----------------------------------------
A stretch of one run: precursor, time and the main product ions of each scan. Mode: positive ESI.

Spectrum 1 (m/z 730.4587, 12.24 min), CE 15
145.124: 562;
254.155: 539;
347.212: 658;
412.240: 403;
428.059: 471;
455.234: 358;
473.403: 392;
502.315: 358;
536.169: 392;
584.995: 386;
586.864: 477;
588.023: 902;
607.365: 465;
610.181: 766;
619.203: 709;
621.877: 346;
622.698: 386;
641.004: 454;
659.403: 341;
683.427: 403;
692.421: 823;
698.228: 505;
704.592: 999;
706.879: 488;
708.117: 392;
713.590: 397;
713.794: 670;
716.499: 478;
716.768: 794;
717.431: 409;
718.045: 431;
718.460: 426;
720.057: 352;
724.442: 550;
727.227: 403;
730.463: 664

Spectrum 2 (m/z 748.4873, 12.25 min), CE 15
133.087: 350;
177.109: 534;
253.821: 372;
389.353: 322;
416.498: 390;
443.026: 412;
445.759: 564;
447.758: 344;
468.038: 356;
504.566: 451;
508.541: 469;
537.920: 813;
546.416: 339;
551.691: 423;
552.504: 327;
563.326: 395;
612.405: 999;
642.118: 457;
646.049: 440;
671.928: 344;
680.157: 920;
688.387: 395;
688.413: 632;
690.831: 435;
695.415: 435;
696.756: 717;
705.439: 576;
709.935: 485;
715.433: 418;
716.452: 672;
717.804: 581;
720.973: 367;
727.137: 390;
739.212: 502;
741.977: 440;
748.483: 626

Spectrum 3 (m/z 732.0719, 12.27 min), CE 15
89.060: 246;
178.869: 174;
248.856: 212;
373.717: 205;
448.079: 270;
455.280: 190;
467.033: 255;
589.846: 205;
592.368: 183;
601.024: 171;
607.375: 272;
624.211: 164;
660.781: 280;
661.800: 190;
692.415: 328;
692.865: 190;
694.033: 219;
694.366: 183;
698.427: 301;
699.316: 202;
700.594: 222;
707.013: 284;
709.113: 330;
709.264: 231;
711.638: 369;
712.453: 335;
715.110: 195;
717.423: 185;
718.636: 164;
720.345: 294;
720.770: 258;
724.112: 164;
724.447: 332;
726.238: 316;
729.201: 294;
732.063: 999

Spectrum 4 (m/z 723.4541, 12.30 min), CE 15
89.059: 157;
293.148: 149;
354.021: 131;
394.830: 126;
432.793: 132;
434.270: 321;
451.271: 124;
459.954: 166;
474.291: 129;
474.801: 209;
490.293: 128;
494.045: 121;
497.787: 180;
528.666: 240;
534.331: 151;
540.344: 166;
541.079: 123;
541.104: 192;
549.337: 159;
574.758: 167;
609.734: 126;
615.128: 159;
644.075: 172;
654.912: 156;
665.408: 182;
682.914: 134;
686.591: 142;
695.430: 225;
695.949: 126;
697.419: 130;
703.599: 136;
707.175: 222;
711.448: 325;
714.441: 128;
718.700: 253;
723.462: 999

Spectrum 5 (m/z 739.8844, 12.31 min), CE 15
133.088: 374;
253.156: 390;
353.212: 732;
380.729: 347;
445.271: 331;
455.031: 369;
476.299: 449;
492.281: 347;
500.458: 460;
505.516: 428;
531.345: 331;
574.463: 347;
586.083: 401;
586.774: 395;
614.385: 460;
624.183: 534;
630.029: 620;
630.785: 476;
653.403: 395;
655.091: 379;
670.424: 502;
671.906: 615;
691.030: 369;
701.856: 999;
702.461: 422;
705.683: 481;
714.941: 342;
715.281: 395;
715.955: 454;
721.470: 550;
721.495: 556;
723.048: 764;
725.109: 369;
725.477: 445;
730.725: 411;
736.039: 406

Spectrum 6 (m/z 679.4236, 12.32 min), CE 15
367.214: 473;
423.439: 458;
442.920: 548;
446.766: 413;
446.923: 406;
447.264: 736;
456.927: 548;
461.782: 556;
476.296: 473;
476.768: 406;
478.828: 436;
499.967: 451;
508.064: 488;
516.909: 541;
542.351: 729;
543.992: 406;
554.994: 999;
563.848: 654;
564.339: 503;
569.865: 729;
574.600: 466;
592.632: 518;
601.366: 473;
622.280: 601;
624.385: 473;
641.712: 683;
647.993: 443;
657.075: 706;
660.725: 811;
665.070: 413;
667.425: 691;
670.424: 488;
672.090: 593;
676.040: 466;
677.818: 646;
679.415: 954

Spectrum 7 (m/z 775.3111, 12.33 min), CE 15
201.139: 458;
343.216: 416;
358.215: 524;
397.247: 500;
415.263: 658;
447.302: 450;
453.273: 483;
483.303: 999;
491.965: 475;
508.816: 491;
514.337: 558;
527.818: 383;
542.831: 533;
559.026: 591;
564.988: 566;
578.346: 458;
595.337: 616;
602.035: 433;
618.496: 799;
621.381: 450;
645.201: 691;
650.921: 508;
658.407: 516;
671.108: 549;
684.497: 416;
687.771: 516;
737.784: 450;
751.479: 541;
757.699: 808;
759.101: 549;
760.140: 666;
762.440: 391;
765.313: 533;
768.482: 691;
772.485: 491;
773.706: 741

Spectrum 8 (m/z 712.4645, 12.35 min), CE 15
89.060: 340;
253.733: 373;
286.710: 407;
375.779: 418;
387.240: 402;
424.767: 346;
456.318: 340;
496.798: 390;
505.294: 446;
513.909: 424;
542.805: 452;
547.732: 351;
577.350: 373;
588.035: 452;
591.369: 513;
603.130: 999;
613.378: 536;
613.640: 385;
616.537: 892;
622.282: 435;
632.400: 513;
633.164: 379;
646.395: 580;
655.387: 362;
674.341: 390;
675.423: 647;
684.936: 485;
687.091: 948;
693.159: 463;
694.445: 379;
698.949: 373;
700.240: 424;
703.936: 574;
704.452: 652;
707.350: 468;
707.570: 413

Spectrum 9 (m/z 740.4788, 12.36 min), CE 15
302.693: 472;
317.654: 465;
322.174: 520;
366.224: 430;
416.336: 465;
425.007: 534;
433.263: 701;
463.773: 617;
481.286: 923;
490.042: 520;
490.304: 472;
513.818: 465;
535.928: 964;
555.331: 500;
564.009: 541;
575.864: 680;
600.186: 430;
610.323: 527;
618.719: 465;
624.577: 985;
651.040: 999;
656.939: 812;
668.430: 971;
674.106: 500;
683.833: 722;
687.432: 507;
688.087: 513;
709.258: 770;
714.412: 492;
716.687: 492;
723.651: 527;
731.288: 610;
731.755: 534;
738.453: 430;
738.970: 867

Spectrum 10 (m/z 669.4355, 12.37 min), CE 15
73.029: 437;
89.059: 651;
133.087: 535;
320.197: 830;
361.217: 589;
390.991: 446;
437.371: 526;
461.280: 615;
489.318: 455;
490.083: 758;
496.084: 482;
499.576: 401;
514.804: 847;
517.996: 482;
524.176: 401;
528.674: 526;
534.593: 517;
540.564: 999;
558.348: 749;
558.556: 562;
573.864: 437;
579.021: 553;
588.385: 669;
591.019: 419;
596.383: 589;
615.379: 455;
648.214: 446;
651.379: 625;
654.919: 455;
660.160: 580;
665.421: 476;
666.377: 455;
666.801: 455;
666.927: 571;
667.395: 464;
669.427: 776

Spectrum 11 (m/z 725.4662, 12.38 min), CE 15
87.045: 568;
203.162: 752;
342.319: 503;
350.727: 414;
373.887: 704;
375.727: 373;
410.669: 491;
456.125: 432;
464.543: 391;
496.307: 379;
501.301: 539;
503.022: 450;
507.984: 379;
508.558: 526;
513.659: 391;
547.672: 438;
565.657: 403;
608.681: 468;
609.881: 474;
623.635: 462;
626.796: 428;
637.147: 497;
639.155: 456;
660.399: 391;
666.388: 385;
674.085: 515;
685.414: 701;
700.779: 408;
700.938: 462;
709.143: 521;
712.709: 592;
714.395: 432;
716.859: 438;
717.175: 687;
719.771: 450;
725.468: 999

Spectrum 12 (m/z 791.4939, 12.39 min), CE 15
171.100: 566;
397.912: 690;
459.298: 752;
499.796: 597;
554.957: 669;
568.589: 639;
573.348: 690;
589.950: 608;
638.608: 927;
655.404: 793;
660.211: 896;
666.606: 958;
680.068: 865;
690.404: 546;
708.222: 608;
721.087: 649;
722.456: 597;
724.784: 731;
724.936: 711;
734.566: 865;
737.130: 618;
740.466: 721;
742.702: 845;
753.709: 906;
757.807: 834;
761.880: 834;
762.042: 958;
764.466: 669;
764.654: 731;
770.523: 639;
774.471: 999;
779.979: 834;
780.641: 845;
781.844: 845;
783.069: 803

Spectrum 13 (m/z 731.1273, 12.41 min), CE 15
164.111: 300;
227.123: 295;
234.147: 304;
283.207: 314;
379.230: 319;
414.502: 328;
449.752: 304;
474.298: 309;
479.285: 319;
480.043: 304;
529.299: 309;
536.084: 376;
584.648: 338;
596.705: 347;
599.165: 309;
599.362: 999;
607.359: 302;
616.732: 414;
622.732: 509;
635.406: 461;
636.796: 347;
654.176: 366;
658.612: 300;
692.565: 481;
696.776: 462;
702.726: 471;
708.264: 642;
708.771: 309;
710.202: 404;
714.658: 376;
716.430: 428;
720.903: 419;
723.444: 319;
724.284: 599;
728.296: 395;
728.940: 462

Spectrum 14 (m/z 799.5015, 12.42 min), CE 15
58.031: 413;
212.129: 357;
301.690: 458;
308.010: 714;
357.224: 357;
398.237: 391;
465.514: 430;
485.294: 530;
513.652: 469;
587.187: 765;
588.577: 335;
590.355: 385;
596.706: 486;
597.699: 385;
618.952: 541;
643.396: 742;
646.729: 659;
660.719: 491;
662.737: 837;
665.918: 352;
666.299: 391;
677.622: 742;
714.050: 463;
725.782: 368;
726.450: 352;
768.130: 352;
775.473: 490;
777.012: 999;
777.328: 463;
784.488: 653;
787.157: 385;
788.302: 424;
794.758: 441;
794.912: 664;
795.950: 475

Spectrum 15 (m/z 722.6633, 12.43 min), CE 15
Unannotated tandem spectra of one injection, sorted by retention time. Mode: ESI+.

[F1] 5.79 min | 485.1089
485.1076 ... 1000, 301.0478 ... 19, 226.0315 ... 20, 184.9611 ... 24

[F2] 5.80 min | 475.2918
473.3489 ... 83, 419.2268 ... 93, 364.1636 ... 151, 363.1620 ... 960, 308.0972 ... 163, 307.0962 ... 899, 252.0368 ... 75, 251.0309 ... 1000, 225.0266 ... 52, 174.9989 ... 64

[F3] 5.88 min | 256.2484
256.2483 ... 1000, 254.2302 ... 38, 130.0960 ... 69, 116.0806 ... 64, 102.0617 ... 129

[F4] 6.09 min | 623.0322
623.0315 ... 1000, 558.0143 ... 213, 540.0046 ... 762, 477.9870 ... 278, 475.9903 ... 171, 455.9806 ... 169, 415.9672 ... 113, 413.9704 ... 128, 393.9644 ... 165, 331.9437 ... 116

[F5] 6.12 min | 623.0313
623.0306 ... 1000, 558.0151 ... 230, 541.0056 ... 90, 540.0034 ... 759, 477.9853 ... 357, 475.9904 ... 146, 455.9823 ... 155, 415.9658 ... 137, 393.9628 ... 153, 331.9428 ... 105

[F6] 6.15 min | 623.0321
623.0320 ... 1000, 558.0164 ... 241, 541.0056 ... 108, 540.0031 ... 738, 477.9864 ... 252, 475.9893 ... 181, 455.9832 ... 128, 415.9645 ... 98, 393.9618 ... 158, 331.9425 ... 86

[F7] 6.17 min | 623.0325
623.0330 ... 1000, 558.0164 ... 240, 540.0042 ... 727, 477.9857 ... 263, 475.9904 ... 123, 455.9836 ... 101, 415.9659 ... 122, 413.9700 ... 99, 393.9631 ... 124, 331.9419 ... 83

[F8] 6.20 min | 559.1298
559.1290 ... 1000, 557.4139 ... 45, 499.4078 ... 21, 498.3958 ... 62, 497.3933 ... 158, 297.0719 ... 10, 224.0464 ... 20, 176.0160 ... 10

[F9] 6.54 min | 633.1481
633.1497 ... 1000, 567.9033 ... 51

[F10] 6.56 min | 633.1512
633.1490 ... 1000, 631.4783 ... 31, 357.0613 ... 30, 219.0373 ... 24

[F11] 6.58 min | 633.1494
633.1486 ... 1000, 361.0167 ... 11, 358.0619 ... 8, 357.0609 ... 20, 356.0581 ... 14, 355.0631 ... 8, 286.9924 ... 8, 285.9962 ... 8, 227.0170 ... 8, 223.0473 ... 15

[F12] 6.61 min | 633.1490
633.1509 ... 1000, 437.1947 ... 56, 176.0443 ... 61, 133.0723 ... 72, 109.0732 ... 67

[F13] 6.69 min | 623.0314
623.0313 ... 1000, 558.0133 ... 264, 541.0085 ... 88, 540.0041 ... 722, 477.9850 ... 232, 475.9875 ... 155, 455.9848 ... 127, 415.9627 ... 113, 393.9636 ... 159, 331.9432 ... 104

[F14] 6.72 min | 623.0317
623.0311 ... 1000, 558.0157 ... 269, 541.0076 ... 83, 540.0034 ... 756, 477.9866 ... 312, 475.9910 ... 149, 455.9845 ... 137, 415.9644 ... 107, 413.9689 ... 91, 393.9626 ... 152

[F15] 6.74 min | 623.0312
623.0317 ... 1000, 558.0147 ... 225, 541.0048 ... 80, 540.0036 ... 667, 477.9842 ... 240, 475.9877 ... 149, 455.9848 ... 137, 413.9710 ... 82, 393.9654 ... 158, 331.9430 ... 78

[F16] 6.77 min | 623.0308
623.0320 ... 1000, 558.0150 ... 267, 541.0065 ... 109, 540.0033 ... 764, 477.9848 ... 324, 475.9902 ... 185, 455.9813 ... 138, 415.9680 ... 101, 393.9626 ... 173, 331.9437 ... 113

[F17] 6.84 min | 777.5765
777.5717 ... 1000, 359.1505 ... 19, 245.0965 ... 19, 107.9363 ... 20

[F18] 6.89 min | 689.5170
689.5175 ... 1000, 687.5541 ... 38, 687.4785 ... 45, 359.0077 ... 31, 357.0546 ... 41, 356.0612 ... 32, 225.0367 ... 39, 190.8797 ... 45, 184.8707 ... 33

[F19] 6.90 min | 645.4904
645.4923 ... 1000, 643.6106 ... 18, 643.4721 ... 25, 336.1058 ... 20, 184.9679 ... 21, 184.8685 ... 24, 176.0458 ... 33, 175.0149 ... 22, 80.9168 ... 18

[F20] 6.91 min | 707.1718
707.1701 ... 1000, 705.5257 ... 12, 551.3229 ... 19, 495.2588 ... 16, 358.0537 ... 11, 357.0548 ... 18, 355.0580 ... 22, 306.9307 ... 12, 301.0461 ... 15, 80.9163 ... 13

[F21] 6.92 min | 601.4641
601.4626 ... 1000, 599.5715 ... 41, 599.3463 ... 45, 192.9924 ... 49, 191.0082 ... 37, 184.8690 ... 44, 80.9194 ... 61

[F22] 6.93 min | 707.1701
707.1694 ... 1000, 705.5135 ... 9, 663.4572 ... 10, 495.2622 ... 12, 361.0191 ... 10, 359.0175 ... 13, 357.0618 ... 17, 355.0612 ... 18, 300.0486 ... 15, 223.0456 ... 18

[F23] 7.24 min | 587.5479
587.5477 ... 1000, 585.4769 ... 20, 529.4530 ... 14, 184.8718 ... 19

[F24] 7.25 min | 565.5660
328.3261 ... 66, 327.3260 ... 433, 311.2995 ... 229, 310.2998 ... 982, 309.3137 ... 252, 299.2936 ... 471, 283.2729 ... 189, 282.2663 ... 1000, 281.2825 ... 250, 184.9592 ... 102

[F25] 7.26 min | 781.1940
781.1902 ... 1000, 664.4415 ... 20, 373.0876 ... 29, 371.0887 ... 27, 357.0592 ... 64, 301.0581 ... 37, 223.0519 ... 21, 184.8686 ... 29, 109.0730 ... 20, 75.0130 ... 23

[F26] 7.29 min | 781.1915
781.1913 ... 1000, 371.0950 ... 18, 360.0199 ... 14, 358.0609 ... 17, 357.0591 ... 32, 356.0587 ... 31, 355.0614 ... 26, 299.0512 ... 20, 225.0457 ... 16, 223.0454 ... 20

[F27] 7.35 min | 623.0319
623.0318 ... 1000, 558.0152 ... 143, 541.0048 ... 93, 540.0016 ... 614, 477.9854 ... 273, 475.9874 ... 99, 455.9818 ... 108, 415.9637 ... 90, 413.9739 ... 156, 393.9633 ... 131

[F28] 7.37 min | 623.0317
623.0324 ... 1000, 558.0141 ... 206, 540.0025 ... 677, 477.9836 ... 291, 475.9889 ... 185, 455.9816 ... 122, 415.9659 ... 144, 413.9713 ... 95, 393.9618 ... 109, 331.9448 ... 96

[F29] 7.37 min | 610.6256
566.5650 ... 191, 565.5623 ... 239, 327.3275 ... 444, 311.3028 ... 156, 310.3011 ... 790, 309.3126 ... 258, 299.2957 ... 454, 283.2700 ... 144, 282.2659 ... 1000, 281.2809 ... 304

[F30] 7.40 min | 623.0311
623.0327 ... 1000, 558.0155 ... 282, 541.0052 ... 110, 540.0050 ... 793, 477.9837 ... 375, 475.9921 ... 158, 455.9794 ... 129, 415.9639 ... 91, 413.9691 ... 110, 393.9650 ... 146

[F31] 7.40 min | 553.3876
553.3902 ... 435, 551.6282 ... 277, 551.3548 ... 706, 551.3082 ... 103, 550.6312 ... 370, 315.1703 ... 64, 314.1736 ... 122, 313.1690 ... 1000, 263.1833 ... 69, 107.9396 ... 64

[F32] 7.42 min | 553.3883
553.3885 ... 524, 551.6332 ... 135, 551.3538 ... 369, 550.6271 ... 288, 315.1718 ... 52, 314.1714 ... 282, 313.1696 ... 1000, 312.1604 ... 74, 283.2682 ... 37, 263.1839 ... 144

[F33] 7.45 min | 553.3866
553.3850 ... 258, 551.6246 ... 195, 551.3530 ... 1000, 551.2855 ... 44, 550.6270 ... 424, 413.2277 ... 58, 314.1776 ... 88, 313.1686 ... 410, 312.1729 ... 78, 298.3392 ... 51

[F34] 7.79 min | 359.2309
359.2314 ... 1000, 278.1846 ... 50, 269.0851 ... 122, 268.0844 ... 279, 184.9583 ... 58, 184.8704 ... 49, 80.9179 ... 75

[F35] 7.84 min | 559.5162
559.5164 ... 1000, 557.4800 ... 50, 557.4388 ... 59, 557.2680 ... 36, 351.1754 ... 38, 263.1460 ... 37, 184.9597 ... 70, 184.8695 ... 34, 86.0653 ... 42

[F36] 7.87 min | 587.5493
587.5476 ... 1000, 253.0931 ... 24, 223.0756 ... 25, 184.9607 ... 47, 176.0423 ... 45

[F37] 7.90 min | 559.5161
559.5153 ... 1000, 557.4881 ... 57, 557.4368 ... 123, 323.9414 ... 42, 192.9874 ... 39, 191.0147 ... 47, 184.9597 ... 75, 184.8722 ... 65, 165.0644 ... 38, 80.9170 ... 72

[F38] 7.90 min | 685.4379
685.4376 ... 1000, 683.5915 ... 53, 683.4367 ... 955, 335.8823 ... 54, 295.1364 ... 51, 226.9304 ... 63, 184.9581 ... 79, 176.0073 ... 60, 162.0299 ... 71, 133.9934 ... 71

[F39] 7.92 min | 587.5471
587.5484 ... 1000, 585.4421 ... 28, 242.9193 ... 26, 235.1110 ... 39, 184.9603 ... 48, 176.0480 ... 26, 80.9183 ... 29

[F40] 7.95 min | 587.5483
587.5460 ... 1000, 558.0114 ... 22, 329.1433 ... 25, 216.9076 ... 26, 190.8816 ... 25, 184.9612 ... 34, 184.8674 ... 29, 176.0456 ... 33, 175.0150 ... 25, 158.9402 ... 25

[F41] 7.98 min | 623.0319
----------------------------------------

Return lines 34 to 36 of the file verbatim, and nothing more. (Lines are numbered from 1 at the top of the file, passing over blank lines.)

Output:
718.460: 426;
720.057: 352;
724.442: 550;